An imagination at work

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By Dedra Cordle
Staff Writer

Messenger photo by Dedra Cordle Christopher Stanley, author of “The Tree Watcher,” helps students at Finland Elementary plant a maple tree on school grounds. Stanley, who grew up in Grove City, visited the school on May 11 to talk about the importance of mindfulness and imagination.
Messenger photo by Dedra Cordle
Christopher Stanley, author of “The Tree Watcher,” helps students at Finland Elementary plant a maple tree on school grounds. Stanley, who grew up in Grove City, visited the school on May 11 to talk about the importance of mindfulness and imagination.

To some, the field and creek behind Brookpark Middle School was just a field and a creek. But to Christopher Stanley, it was a place of adventure.

Nearly every day, he and his friends would traverse the streets of Grove City to reach this uncharted land of imagination. While there, they would re-enact scenes from “The Goonies,” their favorite movie, and pretend they were a part of the rag-tag crew looking for the lost treasure of One-Eyed Willy.

As Stanley grew a little older, he would sit in the classroom of that same school and look out the window and remember all those good times as a Goonie. By that stage in his life though, he had moved onto other things, such as being the best basketball player on the 1992 Olympic Dream Team.

After once again collecting some gold, Stanley became more interested in putting his active imagination onto paper and ventured into the realm of writing.

While his foray into writing led him to many topics, it was history and poetry where he found a niche.

“Love poems were my specialty,” he said with a laugh.

But while he adored writing creatively, it was never something he thought he would continue to do.

“It just wasn’t a big focus at the point in my life,” Stanley said.

It became even less of a focus as the years went by and when he started a career and a family. But all of that changed when he took his then 8-month-old son, Samuel for a walk around the neighborhood.

It was a gorgeous day outside, he said, but yet he could think of nothing but work and that large pile of dishes waiting to be washed as soon as they got back home.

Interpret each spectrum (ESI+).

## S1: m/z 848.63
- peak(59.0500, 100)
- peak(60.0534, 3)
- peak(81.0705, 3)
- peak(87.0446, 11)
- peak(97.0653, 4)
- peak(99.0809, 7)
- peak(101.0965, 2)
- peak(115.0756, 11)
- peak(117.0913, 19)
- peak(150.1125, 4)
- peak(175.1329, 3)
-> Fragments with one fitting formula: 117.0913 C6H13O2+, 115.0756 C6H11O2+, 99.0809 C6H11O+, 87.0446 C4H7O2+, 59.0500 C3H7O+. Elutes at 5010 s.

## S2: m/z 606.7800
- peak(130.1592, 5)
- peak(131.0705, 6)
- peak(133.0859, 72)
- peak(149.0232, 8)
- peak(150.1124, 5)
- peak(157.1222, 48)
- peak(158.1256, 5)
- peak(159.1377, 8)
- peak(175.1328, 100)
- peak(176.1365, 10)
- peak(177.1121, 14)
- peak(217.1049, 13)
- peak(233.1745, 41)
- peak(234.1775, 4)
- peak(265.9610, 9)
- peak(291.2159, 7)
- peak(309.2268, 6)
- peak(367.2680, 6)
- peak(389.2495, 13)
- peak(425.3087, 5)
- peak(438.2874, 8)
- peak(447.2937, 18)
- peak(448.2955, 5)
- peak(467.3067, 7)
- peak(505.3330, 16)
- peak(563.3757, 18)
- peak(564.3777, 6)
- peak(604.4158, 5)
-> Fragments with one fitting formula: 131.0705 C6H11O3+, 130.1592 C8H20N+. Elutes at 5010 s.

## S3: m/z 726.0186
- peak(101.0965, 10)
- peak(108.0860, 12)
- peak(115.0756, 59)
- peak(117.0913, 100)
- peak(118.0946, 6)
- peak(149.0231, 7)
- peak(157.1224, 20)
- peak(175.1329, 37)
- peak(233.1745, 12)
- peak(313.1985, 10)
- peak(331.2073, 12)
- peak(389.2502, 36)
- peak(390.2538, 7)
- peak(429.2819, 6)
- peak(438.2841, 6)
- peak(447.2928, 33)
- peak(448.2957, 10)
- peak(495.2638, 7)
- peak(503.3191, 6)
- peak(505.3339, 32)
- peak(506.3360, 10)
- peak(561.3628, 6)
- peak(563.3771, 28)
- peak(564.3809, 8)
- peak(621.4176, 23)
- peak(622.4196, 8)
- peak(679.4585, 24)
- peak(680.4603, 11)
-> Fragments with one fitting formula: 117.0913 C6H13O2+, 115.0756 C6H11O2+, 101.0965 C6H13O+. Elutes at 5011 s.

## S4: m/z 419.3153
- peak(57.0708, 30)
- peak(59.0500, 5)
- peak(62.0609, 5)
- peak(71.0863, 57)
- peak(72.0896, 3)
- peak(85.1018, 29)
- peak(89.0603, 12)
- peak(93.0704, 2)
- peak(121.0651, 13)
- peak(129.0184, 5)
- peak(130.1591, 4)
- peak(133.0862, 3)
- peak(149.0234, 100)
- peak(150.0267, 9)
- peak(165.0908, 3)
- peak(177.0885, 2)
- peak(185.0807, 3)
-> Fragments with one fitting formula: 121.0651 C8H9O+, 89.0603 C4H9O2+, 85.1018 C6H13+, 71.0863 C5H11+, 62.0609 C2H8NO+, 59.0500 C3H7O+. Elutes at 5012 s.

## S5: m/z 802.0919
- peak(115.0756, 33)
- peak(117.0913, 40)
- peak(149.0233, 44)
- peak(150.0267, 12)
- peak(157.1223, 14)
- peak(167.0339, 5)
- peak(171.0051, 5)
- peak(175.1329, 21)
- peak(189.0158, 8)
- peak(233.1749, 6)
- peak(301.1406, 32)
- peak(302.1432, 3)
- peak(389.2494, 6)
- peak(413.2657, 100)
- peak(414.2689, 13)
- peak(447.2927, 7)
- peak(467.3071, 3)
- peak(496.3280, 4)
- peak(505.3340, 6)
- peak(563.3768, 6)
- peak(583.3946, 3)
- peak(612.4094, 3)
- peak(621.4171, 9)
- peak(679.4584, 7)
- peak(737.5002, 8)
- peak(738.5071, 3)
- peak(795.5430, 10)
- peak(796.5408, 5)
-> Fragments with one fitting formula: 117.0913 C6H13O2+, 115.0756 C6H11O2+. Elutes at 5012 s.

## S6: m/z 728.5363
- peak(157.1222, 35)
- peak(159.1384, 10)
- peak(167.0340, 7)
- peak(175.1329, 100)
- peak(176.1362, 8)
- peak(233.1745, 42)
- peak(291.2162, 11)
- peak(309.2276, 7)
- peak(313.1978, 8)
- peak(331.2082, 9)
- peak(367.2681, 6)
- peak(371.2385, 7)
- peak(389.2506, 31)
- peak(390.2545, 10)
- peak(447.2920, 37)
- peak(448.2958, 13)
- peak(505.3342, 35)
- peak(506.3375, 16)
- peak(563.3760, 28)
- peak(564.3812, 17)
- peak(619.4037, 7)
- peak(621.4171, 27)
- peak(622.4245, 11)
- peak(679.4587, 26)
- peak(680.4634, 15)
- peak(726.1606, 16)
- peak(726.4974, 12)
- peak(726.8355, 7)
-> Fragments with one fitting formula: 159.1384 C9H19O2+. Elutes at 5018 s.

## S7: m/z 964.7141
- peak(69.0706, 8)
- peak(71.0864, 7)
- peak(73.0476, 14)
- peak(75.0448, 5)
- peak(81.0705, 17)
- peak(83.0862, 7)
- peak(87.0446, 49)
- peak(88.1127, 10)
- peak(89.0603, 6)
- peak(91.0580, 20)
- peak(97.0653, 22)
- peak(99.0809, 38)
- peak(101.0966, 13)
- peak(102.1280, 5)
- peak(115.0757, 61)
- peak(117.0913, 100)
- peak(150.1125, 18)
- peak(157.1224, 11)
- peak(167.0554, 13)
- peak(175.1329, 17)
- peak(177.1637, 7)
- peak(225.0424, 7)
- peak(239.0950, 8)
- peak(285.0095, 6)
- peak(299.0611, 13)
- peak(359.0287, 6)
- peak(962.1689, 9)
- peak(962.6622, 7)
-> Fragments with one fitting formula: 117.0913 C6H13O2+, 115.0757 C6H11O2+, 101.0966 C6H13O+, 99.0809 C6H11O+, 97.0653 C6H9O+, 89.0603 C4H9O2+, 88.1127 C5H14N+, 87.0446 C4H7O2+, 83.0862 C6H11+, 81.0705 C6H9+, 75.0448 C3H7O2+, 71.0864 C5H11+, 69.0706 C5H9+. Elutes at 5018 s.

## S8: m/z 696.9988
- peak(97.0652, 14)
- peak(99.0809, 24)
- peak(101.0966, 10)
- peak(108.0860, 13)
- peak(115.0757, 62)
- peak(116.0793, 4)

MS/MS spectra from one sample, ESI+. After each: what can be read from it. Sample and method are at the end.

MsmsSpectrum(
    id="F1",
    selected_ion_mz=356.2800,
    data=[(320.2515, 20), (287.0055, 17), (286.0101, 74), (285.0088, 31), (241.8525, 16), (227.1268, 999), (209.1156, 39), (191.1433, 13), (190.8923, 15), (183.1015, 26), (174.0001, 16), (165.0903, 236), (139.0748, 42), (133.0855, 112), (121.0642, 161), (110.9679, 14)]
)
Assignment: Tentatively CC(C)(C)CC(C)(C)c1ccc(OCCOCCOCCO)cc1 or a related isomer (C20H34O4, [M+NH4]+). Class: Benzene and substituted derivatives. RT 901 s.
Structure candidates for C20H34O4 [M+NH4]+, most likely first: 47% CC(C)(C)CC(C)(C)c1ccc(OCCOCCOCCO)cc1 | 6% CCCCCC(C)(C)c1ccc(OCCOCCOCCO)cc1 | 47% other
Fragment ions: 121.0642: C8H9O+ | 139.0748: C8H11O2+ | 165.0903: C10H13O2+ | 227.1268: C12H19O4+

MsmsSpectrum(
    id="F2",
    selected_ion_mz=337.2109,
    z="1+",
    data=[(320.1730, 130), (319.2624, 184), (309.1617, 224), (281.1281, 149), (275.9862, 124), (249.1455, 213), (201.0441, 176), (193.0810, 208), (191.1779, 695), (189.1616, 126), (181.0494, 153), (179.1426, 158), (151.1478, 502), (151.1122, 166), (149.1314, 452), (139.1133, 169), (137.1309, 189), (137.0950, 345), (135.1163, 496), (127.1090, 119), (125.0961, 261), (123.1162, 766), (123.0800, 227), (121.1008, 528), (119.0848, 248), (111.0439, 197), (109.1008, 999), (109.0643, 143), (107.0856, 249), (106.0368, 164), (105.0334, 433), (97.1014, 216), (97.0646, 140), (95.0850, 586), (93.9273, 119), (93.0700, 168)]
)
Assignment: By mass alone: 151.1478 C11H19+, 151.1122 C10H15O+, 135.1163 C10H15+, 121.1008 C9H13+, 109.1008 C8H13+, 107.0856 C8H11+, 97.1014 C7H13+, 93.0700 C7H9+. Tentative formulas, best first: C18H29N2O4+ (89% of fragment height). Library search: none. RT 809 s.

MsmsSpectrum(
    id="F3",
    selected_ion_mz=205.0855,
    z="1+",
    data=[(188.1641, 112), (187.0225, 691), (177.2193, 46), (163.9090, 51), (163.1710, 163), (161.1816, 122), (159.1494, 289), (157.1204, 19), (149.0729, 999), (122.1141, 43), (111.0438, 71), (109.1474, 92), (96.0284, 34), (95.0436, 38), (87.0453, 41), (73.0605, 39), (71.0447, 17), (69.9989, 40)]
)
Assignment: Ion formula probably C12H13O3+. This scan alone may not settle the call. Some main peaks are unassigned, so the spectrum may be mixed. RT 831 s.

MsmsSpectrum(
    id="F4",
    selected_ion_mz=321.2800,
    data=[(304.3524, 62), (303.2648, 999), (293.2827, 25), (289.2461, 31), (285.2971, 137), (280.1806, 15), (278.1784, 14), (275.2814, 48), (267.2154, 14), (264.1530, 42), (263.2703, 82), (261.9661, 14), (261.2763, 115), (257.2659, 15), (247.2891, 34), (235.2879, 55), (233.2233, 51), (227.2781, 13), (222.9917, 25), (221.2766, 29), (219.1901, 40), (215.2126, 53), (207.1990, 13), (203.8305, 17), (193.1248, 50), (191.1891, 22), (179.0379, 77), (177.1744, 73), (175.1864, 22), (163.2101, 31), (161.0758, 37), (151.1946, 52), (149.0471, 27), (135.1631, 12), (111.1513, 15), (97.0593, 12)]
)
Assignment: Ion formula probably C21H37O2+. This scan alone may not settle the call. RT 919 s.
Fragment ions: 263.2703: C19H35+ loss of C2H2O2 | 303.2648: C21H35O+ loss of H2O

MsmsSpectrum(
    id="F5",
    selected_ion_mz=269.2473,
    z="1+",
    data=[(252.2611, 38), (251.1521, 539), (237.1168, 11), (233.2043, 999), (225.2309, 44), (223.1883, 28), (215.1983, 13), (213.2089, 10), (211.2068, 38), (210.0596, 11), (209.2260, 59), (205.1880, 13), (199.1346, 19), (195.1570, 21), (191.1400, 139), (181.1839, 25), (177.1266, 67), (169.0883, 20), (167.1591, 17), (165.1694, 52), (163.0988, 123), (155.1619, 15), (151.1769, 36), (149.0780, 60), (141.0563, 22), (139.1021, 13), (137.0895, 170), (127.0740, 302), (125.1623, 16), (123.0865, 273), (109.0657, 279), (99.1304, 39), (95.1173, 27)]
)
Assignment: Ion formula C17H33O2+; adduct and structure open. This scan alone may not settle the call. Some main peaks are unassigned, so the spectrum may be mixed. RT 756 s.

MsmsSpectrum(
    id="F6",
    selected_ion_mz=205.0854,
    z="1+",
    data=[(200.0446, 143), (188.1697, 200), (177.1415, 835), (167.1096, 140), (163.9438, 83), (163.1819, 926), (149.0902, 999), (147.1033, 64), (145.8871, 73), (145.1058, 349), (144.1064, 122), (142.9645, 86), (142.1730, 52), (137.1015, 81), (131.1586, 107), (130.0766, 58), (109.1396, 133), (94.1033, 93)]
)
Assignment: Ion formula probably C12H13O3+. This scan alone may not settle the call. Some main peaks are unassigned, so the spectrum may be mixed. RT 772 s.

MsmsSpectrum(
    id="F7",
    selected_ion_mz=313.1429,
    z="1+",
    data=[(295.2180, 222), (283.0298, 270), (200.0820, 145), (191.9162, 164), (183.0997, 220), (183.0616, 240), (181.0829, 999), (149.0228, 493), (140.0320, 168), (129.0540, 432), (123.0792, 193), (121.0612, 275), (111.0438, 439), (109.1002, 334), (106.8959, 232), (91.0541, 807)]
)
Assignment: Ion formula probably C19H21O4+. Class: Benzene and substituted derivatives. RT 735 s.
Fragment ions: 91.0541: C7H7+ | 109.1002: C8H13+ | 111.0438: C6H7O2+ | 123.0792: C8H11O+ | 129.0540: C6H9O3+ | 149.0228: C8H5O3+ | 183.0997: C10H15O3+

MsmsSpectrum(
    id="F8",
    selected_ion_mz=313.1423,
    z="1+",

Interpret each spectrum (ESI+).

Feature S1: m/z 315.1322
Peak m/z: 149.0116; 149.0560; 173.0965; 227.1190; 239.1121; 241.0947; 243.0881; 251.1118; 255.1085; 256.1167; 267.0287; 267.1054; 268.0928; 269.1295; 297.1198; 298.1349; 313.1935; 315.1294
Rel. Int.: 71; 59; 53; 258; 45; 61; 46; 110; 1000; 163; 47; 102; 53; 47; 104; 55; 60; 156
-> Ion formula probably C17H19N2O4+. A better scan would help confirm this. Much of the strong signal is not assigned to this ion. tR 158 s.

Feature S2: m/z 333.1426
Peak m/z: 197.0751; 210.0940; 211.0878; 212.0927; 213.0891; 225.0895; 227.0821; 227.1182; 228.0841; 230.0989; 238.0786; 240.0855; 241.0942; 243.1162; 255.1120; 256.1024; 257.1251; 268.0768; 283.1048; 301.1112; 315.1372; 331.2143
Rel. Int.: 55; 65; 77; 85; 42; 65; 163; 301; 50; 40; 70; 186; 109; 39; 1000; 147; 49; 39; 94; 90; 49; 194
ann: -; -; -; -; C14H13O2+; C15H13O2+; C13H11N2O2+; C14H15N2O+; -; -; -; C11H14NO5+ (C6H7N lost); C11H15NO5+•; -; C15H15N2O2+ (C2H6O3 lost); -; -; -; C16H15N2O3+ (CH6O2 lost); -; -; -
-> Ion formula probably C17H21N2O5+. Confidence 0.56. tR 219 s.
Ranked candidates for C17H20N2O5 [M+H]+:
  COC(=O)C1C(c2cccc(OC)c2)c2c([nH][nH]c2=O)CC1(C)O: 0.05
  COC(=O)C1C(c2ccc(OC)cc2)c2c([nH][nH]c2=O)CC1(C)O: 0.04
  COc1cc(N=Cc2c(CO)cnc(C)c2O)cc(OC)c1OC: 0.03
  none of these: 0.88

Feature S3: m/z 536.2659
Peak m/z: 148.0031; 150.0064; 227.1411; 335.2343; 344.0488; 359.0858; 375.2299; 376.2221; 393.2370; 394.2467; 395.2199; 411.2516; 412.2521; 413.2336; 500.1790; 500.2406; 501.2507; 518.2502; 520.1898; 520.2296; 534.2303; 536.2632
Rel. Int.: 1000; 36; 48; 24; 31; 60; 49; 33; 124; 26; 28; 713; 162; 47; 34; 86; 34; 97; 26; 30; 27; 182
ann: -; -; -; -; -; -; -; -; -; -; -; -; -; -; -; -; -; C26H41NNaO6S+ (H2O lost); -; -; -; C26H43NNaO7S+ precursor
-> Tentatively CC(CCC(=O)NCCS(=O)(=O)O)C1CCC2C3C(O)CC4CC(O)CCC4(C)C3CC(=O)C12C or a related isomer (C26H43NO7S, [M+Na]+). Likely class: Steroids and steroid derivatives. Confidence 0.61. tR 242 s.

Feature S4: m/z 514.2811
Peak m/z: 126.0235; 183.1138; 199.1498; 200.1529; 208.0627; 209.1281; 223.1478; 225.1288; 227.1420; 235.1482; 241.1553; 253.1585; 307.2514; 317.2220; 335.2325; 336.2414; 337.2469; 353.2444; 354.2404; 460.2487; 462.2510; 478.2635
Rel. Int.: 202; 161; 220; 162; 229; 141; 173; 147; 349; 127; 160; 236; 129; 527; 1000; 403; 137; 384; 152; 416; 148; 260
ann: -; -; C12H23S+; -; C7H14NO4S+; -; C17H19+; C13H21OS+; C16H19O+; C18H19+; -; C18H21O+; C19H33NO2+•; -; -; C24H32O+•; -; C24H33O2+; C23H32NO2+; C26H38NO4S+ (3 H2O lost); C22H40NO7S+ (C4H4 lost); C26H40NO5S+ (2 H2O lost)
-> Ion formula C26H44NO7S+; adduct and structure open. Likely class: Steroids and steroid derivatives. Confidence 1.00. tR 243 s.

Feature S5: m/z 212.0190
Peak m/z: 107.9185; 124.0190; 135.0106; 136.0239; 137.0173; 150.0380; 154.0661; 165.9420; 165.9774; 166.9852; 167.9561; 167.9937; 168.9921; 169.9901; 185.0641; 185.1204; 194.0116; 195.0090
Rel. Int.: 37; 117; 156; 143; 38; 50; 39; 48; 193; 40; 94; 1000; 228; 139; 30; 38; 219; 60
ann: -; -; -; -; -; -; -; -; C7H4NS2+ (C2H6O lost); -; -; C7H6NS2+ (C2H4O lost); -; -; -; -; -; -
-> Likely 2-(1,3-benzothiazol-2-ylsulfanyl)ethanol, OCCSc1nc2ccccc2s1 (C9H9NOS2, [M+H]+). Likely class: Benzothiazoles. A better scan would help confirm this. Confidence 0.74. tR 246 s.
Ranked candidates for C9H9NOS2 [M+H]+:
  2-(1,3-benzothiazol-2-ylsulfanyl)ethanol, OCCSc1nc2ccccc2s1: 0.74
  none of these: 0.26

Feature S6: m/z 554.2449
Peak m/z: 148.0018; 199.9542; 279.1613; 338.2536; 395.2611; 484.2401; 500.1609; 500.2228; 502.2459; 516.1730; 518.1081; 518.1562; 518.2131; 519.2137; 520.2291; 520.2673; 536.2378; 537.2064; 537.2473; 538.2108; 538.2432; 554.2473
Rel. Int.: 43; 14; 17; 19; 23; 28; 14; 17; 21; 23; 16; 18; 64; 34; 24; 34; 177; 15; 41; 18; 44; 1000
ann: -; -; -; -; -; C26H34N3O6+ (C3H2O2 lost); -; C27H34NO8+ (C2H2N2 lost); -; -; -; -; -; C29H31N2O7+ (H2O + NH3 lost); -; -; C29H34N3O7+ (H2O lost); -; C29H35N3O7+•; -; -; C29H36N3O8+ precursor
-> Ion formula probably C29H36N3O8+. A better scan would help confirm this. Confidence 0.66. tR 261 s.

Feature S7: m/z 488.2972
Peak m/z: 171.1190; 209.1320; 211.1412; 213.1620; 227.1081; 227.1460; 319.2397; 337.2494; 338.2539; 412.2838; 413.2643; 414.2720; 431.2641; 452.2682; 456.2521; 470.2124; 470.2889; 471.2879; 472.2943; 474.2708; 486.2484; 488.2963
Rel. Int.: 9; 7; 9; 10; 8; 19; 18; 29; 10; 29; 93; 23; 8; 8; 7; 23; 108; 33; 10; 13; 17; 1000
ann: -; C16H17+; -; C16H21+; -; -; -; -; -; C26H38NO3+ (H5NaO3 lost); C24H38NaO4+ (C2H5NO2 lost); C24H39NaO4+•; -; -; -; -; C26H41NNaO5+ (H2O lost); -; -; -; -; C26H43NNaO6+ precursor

But when he looked at Samuel, he noticed him looking up with the most joyful expression on his face. Crouching down to see from his perspective, Stanley finally soaked in their surroundings.

“I saw the trees and its branches reaching across this bright blue sky,” he said. “I saw the birds, heard them singing and saw all of these beautiful things I would not have seen if it wasn’t for him.”

He called that walk one of the most profound moments of his life.

Back at home, Stanley recalled those favorite childhood moments in those fields, at that creek, and sharing the court with Michael Jordan, Scottie Pippen and Larry Bird. He thought about a hundred thousand other moments where his imagination took over, but the one thing that kept coming back to him was the look on Sam’s face during that walk.

To capture that moment, that feeling, Stanley put the words and pictures going through his head to paper. Four months later, “The Tree Watcher” was born.

In the book, which was Stanley’s first children’s novel, the narrator imagines life through a child’s eyes and encourages them to never lose that sense of wonder.

Stanley said it is a message for children and adults alike.

“One of the things I hope to get across with this book, with my school visits,” he said,
referring to a recent trip to Finland Elementary, “is to encourage mindfulness and imagination and to never let go of those feelings.”

In the months since his passion for creative writing has re-emerged, Stanley had written a second book, “I Dreamed I Was a Bird” with childhood friend and illustrator Alex LeVasseur and intends to make that a series of books featuring different animals. He also plans to re-capture the spirit of his childhood trips to the field and creek behind Brookpark Middle School via book in the near future.

Stanley said this unexpected year of writing and having his books published has been surreal and daunting, but mentioned that all of his fears and self-doubt have been worth it because of the reaction his book elicits.

“It’s just such a cool thought that in some small way, my writing contributed to a child or adult feeling joy and wonder.”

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